Traditionally, Coltsfoot Leaf has had many uses. Amazingly, the dried Coltsfoot Leaf was actually "smoked" - in other words, this medicinal herb was put in a pipe from which patients would draw the fumes into their lungs. Needless to say, this method of ingesting Coltsfoot Leaf may have done more harm than good; however, dried Coltsfoot Leaf is still used in herbal smoking blends as a tobacco substitute.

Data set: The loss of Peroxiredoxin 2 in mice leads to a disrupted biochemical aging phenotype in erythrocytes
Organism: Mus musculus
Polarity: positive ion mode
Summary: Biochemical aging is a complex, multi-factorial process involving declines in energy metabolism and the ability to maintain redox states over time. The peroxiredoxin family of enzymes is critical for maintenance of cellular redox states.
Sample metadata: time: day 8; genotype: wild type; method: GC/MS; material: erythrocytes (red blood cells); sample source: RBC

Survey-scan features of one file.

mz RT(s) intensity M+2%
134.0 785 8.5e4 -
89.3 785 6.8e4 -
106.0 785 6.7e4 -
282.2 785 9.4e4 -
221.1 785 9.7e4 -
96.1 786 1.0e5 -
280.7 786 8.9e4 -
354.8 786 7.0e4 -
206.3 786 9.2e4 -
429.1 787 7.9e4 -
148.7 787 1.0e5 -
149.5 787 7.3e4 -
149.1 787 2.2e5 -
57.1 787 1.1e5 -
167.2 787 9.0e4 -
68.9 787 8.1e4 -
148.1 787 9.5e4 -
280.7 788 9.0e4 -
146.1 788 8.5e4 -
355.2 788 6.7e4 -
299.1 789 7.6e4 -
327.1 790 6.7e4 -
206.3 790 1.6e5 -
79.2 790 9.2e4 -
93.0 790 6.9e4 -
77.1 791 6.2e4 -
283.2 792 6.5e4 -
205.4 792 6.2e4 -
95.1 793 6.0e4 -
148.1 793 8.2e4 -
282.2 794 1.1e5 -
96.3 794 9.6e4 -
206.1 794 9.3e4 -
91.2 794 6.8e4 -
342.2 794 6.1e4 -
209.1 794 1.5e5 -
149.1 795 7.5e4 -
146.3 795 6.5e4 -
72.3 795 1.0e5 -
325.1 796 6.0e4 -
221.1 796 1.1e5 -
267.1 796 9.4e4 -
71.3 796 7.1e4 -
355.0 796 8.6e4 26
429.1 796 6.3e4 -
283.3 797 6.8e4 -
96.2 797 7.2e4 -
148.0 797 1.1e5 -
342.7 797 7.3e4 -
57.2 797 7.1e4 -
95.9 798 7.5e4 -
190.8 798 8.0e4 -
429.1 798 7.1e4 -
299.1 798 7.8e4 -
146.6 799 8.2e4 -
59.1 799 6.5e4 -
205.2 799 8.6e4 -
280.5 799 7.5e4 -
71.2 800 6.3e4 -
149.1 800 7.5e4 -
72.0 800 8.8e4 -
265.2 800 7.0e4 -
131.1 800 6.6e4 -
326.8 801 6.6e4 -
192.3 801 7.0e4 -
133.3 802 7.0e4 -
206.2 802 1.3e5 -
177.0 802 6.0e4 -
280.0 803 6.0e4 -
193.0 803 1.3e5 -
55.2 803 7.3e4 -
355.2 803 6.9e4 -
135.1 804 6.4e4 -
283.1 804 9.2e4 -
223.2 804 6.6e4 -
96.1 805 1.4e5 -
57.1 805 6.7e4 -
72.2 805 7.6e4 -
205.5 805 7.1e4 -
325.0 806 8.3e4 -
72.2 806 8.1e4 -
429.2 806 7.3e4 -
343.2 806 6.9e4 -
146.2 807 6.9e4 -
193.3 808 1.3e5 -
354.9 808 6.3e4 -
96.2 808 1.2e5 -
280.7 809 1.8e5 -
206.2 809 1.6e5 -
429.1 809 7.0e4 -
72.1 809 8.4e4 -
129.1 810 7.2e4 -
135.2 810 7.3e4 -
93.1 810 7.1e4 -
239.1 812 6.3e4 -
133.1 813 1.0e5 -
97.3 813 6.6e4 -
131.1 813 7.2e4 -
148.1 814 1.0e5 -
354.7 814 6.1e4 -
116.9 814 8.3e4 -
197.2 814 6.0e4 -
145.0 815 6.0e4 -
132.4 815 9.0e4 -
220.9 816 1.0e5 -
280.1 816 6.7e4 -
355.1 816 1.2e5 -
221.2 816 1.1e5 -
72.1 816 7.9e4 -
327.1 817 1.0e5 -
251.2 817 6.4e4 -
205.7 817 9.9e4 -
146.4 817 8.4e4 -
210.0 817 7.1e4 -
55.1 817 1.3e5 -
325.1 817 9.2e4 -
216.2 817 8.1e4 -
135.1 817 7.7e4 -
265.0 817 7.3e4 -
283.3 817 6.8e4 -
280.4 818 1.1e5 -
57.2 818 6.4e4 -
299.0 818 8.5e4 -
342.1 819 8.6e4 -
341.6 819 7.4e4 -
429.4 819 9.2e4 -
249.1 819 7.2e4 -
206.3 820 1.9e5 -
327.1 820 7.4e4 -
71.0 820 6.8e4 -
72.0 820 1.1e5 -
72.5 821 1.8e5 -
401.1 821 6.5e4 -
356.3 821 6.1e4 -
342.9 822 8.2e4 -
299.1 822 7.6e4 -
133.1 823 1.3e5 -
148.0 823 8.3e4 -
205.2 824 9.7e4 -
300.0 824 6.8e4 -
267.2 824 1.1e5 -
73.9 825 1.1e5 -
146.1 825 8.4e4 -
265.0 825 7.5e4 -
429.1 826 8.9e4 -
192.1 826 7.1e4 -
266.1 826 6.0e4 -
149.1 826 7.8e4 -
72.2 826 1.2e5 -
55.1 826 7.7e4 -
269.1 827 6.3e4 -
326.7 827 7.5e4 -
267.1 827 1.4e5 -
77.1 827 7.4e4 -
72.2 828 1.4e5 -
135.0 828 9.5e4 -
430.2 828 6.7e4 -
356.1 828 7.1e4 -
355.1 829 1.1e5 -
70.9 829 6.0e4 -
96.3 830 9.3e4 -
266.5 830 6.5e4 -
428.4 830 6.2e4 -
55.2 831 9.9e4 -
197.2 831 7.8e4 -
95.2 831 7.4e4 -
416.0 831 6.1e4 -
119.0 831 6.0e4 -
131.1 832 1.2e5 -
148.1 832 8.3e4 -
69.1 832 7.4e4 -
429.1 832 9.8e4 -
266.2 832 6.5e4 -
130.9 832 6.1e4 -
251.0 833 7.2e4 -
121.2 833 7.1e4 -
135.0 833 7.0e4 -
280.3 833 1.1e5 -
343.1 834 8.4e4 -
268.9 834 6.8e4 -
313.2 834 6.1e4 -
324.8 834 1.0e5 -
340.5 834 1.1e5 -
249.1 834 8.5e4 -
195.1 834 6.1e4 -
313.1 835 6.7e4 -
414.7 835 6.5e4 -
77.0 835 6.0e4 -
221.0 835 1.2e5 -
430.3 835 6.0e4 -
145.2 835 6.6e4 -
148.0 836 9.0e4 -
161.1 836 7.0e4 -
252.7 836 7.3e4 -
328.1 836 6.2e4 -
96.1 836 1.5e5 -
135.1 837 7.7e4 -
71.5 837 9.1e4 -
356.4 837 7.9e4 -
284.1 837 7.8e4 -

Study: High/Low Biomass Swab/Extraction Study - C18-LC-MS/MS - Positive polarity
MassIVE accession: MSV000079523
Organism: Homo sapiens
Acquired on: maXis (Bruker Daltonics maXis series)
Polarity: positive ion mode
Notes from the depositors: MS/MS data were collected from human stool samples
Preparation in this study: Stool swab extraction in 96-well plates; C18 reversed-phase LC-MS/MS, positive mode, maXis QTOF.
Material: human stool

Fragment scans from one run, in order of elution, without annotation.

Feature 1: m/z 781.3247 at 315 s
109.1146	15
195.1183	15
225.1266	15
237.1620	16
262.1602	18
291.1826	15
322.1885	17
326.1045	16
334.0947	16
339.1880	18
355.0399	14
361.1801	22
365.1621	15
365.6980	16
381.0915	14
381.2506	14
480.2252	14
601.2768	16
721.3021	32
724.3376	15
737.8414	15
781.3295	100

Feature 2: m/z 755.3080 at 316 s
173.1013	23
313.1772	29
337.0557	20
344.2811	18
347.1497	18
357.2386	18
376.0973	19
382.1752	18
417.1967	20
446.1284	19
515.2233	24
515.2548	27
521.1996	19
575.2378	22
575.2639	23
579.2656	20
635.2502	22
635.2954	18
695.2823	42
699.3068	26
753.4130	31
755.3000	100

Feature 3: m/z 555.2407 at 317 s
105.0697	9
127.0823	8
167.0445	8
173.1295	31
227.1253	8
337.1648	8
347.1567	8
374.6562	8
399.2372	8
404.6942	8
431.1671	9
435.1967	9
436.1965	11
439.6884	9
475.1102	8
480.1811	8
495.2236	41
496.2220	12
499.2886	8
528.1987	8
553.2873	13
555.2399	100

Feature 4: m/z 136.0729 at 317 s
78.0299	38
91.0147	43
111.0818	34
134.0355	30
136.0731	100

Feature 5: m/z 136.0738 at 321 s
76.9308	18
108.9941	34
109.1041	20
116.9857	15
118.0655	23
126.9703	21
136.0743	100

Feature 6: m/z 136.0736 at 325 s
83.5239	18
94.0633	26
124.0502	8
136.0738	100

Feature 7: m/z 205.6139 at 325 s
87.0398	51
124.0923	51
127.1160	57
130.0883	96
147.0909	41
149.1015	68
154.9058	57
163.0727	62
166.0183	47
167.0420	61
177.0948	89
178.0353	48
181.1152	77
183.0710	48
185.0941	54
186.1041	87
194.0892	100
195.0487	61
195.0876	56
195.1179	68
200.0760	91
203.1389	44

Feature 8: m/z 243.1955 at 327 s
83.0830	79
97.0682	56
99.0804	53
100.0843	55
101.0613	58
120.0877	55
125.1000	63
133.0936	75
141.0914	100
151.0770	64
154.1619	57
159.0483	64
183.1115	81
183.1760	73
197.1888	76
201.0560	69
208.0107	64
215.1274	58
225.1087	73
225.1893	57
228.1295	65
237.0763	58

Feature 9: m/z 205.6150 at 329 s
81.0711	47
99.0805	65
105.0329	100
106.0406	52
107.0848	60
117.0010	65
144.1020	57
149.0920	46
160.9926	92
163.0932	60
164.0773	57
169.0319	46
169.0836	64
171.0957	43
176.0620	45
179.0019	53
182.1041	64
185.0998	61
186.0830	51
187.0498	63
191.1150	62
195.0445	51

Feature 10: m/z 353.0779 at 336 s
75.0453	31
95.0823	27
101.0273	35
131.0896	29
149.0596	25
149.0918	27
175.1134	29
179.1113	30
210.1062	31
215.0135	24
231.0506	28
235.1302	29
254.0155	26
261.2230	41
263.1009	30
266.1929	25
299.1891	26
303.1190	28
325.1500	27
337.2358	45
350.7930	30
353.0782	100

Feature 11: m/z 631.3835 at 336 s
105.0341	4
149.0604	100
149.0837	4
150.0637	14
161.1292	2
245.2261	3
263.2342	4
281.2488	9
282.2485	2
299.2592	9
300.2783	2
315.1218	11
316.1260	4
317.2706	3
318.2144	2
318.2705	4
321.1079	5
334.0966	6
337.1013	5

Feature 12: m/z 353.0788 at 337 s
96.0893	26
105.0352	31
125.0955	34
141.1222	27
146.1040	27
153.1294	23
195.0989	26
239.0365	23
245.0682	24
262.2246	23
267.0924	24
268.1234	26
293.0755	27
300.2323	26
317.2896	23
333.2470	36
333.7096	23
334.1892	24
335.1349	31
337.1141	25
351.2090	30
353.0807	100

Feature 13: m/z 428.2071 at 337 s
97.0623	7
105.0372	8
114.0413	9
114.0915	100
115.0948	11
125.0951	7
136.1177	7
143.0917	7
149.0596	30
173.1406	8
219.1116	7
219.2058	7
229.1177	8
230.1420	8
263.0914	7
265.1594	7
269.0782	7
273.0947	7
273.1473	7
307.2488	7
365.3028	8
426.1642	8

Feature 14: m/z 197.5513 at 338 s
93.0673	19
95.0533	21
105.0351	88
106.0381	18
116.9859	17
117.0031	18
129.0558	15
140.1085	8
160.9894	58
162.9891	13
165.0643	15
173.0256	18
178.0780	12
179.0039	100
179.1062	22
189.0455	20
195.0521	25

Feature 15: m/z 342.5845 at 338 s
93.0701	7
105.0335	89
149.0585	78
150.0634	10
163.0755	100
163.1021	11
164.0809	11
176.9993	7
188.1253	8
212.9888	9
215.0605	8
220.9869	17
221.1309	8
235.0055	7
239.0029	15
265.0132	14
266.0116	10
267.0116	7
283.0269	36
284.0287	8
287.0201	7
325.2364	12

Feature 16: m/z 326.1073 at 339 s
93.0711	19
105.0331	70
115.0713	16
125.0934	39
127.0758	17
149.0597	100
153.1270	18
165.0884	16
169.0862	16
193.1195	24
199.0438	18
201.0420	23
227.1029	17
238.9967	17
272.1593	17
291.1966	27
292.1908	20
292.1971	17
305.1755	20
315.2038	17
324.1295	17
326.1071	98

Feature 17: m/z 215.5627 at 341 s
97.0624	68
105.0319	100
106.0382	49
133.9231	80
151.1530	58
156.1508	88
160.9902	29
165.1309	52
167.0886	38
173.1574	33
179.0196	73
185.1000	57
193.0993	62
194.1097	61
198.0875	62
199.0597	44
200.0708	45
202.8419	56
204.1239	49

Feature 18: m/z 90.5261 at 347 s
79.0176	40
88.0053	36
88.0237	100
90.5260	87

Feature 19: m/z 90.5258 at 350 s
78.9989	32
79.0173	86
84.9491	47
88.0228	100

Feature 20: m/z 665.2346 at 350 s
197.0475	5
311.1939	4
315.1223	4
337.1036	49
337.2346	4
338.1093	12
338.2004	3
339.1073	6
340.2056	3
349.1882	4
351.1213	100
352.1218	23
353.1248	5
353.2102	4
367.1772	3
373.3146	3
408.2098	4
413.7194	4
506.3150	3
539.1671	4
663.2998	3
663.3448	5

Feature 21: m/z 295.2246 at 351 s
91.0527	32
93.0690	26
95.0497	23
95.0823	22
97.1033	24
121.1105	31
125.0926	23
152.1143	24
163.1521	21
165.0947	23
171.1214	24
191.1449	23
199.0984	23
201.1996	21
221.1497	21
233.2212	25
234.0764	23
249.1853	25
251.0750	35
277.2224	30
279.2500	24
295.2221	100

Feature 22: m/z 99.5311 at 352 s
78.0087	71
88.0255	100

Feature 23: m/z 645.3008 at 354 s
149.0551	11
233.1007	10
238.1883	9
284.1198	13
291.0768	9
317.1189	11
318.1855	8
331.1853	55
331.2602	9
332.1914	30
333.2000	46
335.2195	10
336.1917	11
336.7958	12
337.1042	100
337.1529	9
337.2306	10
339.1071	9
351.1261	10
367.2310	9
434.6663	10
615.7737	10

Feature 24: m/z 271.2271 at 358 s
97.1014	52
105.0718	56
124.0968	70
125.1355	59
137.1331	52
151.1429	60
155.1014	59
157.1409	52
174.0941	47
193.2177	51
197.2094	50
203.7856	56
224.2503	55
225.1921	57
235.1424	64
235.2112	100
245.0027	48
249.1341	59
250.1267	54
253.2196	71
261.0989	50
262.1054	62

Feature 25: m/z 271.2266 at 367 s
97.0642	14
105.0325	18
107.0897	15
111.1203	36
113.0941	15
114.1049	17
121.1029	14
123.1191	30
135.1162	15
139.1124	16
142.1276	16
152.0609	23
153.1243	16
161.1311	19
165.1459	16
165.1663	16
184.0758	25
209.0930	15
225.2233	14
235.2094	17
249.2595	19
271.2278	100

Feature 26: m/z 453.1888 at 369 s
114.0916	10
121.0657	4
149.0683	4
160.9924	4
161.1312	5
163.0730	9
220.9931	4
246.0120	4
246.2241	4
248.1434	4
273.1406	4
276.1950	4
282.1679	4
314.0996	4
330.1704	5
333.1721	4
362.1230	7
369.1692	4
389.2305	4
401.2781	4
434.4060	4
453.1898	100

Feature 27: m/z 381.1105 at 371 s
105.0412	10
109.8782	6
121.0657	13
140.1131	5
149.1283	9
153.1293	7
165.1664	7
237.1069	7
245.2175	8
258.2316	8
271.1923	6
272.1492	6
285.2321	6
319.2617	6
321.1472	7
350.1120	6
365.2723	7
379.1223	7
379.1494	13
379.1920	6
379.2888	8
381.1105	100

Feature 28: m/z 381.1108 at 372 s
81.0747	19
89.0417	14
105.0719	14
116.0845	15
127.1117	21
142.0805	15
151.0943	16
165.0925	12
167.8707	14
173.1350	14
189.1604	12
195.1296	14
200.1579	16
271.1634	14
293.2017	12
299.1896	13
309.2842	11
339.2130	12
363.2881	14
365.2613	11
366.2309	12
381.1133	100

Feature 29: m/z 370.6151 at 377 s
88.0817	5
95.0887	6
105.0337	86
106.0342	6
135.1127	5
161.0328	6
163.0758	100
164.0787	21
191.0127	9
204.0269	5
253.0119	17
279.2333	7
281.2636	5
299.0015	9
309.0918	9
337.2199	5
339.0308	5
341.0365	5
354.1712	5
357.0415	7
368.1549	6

Other reported uses of Tussilago farfara involved crushing the flowers and making a poultice that is applied to the skin.
Trained herbalists note that Coltsfoot leaf contains mucilage, tannins and zinc. However, the alkaloid substances naturally occurring in the organic herb means that in large doses, Tussilago farfara can be potentially poisonous; people with a history of liver disorders should avoid Coltsfoot Leaf.*